“Behold, I send an angel before thee, to keep thee in the way, and to bring thee into the place which I have prepared. Beware of him, and obey his voice, for my Name is in him.”—Exodus 23:20, 21
Who can this be, my soul, but Jesus? He, and He only, who is the whole of the covenant, is also the Messenger and the Angel of the covenant. Jehovah hath never put his name in any other; neither given his honour to any other. But in Jesus he is eternally well pleased, and hath given all things into his hand. Pause then, my soul, and contemplate this holy, this blessed, this only- begotten of the Father, full of grace and truth. I see in Him all the glory, the sovereignty, the wisdom, grace and goodness of the Father, and he is Jehovah’s salvation to the ends of the earth. And wilt thou then, my gracious God and Father, send Jesus before me in all my way, to keep me, to guide me, and to bring me in, to behold thy glory in the face of Jesus Christ, and to dwell with thee for ever? Oh Lord Jesus! I would desire grace so to beware of thee, so to love thee, so to obey thee, so to adore thee, so to make thee my all in all, my life, my love, my joy, my present, my everlasting hope and portion, that in life and death, in time and to all eternity, Jesus maybe my glory and salvation for ever and ever.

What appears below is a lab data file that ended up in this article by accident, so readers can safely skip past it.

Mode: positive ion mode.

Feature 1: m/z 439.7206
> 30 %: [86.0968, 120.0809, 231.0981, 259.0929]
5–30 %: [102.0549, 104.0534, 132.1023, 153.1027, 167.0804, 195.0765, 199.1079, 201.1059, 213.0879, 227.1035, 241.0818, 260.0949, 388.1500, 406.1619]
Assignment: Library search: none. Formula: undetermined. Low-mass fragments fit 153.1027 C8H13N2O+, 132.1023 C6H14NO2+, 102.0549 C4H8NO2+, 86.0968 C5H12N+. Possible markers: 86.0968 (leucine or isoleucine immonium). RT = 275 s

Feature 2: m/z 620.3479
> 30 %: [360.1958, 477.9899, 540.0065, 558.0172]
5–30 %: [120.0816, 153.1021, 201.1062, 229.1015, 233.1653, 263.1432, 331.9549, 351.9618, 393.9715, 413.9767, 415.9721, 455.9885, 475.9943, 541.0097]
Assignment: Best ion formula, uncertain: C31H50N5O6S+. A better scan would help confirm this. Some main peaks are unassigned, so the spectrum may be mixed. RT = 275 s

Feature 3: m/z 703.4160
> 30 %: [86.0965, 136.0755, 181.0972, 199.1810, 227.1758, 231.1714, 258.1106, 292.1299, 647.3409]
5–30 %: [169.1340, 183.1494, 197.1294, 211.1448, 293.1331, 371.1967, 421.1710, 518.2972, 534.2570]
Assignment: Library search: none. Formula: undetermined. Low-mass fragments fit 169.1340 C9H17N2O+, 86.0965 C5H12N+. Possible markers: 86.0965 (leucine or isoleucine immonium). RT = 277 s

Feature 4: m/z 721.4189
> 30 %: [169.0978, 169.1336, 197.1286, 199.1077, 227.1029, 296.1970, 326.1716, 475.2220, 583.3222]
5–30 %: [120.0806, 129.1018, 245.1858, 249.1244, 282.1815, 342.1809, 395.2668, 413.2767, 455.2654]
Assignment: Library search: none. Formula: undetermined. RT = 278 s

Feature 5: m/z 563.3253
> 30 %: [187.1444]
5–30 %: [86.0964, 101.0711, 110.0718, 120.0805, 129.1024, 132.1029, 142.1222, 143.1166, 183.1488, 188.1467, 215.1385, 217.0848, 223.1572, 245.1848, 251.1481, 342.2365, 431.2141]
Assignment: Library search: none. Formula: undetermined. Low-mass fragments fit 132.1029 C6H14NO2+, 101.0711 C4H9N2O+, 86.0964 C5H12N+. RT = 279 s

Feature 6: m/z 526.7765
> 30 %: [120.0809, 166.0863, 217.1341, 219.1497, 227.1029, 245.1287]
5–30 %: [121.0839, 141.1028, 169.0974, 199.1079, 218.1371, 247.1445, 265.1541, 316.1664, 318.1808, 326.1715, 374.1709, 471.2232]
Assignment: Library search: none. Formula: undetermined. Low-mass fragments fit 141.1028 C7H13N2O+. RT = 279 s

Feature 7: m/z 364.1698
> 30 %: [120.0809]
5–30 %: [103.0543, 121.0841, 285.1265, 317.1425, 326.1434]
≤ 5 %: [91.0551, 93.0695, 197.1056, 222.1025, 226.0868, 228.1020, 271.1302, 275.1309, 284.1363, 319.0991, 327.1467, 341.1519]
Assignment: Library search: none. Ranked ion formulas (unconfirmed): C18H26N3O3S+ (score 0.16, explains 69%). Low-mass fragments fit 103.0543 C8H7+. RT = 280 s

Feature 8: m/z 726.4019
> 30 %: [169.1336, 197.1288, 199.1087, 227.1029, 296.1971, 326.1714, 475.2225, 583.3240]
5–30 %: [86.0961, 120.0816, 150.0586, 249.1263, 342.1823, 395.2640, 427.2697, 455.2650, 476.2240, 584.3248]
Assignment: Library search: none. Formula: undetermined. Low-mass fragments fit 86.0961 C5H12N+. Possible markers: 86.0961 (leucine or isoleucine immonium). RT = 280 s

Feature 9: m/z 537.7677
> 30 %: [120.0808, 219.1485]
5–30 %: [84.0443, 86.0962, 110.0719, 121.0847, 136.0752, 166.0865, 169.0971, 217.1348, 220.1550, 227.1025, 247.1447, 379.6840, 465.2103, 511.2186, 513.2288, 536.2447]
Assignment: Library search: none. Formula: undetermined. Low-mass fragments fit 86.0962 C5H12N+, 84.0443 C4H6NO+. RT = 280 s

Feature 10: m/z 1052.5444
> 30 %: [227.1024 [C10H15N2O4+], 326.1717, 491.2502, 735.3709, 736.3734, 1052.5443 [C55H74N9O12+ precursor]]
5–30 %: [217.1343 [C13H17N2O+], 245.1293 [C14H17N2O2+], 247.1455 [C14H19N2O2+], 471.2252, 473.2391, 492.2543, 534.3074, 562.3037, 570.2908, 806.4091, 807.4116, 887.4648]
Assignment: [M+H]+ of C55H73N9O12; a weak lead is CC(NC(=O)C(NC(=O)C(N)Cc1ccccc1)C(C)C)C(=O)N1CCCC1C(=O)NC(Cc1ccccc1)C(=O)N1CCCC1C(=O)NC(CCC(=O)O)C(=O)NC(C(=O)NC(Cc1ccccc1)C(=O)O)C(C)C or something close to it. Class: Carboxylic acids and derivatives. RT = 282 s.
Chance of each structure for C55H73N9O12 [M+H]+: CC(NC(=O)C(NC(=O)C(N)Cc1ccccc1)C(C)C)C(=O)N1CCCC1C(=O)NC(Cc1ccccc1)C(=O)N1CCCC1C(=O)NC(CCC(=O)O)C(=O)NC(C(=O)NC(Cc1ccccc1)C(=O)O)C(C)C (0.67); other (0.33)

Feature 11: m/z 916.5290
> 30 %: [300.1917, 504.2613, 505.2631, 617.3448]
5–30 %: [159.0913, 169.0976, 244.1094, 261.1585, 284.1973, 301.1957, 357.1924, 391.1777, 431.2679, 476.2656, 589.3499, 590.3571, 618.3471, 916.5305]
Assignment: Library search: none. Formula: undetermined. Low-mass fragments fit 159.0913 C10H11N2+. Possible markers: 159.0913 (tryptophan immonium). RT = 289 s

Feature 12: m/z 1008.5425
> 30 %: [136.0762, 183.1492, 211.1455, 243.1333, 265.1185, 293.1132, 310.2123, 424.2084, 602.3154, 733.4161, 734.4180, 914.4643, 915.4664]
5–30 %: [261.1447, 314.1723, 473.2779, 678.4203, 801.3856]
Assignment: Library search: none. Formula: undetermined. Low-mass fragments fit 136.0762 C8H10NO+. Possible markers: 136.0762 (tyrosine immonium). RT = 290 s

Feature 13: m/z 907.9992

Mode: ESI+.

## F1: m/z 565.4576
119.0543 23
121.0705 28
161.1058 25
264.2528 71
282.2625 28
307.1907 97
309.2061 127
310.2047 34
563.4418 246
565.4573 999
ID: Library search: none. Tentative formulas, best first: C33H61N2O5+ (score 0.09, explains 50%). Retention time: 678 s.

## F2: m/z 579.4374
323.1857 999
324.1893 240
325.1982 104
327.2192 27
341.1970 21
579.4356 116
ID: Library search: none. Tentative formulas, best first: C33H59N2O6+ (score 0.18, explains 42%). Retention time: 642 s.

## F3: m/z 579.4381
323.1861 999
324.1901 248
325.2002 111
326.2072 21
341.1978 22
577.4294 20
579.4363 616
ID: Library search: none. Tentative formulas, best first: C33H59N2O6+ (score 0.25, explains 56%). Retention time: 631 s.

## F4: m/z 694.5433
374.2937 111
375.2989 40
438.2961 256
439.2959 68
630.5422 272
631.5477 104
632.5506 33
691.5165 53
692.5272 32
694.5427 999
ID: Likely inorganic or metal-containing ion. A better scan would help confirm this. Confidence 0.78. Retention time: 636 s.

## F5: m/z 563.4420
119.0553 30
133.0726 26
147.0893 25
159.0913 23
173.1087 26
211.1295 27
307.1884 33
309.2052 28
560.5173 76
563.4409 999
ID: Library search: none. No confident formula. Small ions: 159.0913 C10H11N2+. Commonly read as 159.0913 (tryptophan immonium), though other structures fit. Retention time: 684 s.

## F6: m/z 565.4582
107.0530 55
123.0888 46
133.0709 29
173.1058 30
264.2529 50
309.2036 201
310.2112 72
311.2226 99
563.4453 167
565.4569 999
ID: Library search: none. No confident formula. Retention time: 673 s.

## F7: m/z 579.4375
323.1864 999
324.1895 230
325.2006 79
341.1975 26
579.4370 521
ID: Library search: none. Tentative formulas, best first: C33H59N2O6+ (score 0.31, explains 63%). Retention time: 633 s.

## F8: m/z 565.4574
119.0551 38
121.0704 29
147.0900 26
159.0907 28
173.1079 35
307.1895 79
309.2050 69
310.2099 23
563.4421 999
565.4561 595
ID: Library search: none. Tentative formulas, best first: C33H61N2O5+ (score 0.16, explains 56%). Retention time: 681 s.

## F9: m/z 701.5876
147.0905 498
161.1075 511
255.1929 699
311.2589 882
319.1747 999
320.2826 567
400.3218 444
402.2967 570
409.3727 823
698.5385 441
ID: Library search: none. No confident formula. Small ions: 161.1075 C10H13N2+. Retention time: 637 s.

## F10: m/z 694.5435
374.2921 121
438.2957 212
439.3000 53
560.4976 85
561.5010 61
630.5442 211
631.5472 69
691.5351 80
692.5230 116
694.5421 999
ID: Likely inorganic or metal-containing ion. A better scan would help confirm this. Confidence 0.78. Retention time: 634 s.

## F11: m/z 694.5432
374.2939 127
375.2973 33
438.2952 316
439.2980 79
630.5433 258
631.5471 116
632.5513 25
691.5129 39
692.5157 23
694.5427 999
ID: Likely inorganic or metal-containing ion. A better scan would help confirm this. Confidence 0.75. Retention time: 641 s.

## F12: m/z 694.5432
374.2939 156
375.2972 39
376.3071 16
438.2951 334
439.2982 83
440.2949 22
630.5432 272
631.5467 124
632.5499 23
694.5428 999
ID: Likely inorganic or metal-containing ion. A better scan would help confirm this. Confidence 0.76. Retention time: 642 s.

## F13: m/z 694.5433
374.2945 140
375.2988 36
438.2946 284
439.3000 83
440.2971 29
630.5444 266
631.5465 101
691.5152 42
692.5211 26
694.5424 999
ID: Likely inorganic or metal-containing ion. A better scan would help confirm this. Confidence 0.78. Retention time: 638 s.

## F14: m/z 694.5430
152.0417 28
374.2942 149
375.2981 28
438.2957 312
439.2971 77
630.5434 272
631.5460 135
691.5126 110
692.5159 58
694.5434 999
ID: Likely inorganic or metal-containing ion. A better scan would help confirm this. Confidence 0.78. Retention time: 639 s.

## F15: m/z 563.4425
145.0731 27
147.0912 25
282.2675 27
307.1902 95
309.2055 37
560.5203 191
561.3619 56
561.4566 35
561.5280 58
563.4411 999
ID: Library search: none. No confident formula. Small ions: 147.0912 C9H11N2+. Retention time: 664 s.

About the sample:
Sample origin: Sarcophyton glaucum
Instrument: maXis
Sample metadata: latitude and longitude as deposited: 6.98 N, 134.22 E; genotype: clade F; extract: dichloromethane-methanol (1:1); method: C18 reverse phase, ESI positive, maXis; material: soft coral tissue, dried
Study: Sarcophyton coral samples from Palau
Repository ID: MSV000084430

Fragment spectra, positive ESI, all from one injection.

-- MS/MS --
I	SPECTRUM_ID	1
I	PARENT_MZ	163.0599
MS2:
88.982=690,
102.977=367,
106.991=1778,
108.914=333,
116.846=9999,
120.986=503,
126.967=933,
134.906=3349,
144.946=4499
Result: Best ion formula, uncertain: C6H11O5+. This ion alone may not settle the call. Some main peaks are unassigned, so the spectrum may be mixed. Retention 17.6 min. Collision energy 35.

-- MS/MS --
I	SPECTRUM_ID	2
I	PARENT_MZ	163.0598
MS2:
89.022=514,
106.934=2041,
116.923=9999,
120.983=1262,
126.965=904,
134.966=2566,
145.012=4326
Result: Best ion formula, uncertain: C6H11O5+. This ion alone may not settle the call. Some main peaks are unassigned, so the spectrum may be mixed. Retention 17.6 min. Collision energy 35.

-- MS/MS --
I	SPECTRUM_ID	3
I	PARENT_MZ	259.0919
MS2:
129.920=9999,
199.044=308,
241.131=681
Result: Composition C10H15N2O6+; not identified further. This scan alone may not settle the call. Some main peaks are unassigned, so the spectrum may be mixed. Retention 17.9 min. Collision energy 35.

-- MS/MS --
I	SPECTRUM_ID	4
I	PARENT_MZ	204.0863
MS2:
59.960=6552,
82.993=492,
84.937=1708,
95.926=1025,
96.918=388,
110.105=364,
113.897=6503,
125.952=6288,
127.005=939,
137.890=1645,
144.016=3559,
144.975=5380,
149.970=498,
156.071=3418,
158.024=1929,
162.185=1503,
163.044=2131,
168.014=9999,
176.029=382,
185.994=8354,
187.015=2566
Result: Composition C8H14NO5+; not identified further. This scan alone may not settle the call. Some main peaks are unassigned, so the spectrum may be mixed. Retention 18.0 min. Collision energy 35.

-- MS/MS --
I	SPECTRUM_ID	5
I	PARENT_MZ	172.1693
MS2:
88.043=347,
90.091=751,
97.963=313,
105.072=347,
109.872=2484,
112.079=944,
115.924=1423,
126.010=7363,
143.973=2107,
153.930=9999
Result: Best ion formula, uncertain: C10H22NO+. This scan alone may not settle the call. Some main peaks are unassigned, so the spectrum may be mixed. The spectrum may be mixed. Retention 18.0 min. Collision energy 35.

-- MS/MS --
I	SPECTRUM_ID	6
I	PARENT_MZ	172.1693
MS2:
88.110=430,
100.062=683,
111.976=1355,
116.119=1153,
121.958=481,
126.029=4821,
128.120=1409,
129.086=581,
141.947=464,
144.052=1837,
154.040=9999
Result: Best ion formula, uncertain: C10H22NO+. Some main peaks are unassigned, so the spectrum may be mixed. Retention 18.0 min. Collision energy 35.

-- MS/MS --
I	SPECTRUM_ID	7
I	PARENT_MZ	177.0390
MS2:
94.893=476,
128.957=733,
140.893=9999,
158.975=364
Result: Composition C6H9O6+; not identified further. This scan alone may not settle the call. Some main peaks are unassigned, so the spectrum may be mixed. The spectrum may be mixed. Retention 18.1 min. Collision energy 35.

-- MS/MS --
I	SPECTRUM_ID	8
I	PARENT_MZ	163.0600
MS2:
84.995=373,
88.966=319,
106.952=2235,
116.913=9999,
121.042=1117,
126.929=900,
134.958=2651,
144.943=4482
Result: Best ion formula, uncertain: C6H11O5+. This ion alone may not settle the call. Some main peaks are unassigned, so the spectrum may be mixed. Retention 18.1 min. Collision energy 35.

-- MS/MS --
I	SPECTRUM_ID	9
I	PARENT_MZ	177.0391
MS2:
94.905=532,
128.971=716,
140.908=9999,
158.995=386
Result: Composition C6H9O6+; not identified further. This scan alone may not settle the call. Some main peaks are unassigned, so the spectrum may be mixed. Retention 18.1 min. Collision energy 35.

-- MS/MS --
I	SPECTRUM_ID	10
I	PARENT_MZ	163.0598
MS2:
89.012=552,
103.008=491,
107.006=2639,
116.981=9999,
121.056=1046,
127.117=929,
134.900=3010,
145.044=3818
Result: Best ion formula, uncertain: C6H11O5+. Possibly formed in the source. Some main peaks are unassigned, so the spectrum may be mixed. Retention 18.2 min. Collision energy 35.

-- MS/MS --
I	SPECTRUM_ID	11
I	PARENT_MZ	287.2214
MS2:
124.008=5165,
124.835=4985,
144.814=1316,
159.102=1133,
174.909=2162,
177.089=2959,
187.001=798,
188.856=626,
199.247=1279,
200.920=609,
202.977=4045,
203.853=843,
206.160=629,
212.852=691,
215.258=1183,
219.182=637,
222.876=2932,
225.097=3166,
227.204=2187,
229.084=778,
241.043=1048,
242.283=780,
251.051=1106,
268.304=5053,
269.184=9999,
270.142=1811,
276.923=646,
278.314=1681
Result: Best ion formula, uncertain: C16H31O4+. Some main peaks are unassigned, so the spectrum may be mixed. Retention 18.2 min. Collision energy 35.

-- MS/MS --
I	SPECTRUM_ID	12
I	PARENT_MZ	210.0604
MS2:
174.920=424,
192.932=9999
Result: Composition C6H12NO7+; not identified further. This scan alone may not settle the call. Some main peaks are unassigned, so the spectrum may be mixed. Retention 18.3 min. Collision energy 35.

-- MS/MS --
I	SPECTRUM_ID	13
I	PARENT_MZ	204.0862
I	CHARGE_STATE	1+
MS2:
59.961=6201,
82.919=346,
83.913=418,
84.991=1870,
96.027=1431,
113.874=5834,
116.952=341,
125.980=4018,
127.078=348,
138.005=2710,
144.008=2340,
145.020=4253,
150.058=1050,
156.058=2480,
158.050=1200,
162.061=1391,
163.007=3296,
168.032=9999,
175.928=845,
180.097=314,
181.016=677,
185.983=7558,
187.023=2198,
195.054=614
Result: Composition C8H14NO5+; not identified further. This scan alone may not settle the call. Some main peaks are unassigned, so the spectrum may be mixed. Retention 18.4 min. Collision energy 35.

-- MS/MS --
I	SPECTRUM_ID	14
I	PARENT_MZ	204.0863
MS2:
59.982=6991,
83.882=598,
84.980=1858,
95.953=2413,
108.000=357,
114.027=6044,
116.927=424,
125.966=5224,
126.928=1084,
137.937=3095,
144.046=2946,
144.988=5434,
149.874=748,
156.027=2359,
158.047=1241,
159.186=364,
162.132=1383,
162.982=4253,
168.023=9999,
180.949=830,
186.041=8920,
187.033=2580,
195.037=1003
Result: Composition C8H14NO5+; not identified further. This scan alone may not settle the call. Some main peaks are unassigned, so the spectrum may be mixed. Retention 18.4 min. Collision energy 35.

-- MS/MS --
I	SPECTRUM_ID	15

Robert Hawker (1753-1827) was an Anglican (High-Calvinist) preacher who served as Vicar of Charles Church, Plymouth. John Hazelton wrote of him:
“The prominent features…in Robert Hawker's testimony…was the Person of Christ….Dr. Hawker delighted to speak of his Lord as "My most glorious Christ.” What anxious heart but finds at times in the perusal of the doctor's writings a measure of relief, a softening, and a mellowing? an almost imperceptible yet secret and constraining power in leading out of self and off from the misery and bondage of the flesh into a contemplation of the Person and preciousness of Christ as "the chiefest among ten thousand and the altogether lovely." Christ and Him crucified was emphatically the burden of his song and the keynote of his ministry. He preached his last sermon in Charles Church on March 18th, 1827, and on April 6th he died, after being six years curate and forty-three years vicar of the parish. On the last day of his life he repeated a part of Ephesians 1, from the 6th to the 12th verses, and as he proceeded he enlarged on the verses, but dwelt more fully on these words: "To the praise of His glory Who first trusted in Christ." He paused and asked, "Who first trusted in Christ?" And then made this answer: "It was God the Father Who first trusted in Christ."